For quite some time now, organizations have struggled to keep up with explosive data growth that continues to grow exponentially each year. In addition to the never ending demand for faster application response times, most data now needs to be stored indefinitely due to the rise of big data and analytics, as well as various regulations. Consequently, organizations have frequently been forced to overprovision new storage purchases, both in terms of performance and capacity. This overprovisioning of storage resources leads to a complex collection of disparate storage silos increasing the true cost of the storage investment.
To “solve” the problem, storage vendors have all introduced a variety of NAS, SAN and object storage solutions built on proprietary hardware and software. But these solutions will only communicate with other storage systems made by the same vendor. The problem is no one vendor can solve all a data center’s storage problems, and then the data center is left with multiple solutions from multiple vendors, without an effective way to move data between systems. The result is vendor lock-in.
Organizations are looking to “software-defined” solutions to release them from the chains of vendor lock-in and provide them the flexibility to use the most appropriate storage system for each use case. When evaluating various software-defined solutions, a primary requirement should be a solution that provides true data mobility. This means that any data can be moved transparently and automatically as needed, across multiple tiers of storage, regardless of protocols, device types, or where the storage tiers may be located within the enterprise.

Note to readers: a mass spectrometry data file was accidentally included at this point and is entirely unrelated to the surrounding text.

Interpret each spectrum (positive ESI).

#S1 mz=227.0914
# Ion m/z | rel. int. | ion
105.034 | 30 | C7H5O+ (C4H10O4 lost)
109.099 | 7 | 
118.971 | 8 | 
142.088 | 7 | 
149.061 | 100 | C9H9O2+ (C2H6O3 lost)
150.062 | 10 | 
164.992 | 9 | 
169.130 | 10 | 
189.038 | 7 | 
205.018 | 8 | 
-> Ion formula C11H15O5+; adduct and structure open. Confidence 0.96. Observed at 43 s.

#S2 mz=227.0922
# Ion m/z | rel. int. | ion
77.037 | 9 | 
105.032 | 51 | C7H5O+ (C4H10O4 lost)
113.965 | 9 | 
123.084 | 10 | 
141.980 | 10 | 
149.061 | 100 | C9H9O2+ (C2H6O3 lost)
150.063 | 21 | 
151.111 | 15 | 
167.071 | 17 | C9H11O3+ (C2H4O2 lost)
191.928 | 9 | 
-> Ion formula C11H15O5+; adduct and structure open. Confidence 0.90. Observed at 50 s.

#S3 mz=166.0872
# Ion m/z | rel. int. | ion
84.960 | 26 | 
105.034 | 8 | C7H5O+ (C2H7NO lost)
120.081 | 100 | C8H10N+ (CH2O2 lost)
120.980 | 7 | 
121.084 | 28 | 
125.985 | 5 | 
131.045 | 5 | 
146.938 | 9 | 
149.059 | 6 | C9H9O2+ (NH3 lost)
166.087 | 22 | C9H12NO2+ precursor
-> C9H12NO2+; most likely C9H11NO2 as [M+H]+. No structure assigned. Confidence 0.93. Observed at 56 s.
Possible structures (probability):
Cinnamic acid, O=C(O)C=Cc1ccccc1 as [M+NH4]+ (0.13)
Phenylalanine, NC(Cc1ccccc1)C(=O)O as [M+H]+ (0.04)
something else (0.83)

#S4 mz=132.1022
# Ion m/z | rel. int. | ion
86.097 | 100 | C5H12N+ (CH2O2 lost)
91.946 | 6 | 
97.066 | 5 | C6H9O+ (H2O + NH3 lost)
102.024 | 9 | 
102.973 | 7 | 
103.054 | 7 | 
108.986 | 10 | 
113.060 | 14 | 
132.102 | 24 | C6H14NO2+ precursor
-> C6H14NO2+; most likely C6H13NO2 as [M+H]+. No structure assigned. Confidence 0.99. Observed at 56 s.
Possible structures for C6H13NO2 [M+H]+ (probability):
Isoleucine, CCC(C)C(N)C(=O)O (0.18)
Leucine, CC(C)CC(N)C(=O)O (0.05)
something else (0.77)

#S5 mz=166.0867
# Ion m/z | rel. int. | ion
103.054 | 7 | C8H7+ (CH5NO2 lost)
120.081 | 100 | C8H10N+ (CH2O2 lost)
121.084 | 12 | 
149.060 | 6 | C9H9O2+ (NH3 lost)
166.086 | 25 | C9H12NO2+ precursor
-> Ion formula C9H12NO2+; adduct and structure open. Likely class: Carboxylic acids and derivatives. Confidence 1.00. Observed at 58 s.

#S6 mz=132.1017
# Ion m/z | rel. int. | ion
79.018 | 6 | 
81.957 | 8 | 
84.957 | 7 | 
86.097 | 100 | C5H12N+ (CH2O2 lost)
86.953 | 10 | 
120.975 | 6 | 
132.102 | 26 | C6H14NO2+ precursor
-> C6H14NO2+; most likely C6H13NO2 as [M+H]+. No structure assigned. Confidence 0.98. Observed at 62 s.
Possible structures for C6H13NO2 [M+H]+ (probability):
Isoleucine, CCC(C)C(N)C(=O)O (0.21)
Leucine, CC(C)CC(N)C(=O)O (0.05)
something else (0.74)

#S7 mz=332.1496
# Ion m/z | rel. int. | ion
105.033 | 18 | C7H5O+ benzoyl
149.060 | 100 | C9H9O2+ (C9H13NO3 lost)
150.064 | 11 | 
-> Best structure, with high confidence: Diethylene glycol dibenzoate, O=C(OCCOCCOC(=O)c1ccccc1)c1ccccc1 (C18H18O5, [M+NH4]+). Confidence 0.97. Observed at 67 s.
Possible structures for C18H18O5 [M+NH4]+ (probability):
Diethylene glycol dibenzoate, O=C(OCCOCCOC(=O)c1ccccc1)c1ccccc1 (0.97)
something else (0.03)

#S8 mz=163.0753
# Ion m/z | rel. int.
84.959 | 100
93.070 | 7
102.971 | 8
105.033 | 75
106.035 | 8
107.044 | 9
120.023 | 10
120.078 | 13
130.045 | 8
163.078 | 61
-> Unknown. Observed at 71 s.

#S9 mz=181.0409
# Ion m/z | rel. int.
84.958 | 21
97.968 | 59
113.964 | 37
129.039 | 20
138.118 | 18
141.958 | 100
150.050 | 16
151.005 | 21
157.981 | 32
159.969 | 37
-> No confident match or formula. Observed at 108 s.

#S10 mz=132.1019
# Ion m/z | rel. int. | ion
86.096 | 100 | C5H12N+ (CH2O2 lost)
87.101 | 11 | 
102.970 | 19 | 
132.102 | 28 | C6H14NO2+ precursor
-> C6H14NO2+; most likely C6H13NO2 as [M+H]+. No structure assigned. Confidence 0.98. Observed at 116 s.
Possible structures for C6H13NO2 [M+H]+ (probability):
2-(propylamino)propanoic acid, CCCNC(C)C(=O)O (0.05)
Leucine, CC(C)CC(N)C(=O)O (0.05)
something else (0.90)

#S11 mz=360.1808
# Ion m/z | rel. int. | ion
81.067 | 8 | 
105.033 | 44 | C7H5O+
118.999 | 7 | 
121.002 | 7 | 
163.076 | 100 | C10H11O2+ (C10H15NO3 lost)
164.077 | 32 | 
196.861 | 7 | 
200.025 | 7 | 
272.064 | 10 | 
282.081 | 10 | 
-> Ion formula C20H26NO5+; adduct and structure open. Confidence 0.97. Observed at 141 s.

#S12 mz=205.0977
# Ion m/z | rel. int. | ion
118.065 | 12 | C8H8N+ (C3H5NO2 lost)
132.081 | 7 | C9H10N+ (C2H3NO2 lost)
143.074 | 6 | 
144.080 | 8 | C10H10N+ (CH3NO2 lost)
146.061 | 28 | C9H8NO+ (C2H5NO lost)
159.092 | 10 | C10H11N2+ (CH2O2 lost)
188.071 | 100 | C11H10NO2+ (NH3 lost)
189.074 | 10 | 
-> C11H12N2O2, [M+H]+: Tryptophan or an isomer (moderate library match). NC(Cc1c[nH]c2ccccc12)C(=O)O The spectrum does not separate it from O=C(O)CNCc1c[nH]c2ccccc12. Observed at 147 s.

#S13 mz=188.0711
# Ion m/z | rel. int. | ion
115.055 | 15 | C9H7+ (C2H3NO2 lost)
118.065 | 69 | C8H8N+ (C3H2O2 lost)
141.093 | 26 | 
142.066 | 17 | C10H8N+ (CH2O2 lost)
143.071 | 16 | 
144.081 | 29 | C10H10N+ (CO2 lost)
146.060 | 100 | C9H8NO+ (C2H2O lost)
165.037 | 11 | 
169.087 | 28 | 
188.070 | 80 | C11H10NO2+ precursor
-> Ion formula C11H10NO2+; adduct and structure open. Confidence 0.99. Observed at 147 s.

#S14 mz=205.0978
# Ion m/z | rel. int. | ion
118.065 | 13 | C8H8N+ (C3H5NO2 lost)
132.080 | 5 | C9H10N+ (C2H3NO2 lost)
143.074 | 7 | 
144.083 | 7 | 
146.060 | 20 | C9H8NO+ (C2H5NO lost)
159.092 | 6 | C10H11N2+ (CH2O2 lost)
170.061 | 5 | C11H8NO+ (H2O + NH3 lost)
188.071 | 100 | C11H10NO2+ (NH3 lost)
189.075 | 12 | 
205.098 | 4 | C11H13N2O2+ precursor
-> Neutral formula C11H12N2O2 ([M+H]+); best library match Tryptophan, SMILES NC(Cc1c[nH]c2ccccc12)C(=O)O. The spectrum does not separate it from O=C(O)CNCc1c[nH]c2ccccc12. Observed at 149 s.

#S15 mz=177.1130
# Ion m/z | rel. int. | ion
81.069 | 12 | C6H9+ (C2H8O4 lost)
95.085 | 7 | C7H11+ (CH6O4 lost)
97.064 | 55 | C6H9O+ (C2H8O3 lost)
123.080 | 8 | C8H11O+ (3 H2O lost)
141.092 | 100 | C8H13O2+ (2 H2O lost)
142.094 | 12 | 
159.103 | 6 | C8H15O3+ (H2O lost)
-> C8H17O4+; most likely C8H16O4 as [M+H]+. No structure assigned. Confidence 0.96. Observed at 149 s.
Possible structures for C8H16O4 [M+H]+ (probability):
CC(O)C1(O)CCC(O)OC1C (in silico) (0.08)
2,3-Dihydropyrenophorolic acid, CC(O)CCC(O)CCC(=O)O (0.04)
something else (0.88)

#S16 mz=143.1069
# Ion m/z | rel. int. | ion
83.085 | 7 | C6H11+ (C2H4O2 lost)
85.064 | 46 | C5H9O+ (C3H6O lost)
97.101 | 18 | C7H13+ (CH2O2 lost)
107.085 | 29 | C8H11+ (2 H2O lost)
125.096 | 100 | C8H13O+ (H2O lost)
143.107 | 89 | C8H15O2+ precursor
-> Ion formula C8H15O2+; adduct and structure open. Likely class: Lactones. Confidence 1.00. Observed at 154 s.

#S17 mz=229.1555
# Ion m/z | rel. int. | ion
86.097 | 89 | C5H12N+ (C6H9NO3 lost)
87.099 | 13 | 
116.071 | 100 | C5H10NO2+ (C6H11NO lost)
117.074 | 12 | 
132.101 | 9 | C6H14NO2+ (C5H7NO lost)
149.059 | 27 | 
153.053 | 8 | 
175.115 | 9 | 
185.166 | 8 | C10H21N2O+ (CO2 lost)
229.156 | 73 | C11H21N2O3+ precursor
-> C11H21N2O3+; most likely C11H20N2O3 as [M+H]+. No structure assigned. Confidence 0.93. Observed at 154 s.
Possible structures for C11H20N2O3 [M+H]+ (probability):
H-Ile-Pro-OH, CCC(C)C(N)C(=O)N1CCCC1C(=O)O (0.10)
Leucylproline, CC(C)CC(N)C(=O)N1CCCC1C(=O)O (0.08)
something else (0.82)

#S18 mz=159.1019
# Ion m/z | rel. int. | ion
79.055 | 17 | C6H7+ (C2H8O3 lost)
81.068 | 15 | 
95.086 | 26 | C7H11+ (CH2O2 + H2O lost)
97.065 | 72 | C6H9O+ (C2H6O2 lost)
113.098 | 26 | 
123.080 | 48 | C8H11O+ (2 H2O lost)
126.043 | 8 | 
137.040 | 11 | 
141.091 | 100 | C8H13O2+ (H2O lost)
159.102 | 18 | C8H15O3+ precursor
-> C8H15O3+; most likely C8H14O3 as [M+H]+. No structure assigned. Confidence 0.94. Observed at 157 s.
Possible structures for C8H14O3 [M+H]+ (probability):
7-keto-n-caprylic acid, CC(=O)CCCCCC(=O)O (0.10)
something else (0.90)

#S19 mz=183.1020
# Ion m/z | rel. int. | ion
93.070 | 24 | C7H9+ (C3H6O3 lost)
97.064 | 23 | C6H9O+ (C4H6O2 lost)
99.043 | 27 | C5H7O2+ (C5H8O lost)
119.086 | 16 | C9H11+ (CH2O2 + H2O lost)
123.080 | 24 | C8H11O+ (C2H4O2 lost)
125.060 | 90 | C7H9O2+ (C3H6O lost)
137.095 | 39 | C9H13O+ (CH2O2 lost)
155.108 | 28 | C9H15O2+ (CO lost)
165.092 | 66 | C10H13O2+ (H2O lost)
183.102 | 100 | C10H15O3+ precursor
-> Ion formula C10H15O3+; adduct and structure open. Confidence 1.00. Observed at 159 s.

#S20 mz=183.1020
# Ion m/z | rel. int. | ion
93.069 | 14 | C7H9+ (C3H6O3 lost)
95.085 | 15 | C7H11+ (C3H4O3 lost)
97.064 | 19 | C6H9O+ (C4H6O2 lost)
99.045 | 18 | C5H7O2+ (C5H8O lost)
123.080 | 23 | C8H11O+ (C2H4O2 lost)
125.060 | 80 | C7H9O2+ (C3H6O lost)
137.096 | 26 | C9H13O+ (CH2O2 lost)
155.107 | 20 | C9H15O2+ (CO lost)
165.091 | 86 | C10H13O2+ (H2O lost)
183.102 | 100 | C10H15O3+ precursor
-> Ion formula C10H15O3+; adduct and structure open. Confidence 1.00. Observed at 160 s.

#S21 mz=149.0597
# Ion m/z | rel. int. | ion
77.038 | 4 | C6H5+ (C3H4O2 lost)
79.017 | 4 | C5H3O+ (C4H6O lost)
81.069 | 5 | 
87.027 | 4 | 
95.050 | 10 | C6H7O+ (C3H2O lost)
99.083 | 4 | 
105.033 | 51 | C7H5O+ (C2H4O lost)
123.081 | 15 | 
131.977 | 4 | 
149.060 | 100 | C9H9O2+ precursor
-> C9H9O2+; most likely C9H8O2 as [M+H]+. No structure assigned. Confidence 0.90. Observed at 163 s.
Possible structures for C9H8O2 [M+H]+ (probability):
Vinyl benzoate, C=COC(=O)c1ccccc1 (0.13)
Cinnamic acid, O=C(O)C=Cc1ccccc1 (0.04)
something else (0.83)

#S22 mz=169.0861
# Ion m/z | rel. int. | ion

Unlike storage virtualization alone, data virtualization provides a more granular approach to moving data. It does this by separating metadata from the actual data while also using standard protocols to virtualize disparate storage tiers across a global dataspace. This effectively provides a logical abstraction of all physical storage within that single global dataspace, regardless of device type or protocol. The result is that IT planners can purchase the ideal storage hardware specific for their use case, without increasing complexity.
The advantage of an out-of-band solution is that it has little to no impact on performance. It would also provide simplified management with global, intelligent data mobility, greatly reduced overprovisioning, as well as increased agility through truly scalable performance and capacity, while avoiding vendor lock-in by using any commodity hardware from any vendor. Another advantage of data virtualization is that applications, for the first time, would be able to access data on more than one tier of storage simply by configuring the applications to point to a logical target rather than a physical one.
IT departments are under incredible pressure. They must meet the demands for more and more storage performance, while at the same time meet the demand of storing all data forever, and still keeping costs down. But to maintain a manageable work environment, IT professionals try, unsuccessfully, to settle on one vendor to meet most of their storage needs, willingly locking themselves into that vendor. Data virtualization allows IT innovators to break the single vendor cycle, delivering much more choice and flexibility in the enterprise, while greatly simplifying the storage environment.
Sponsored by Primary Data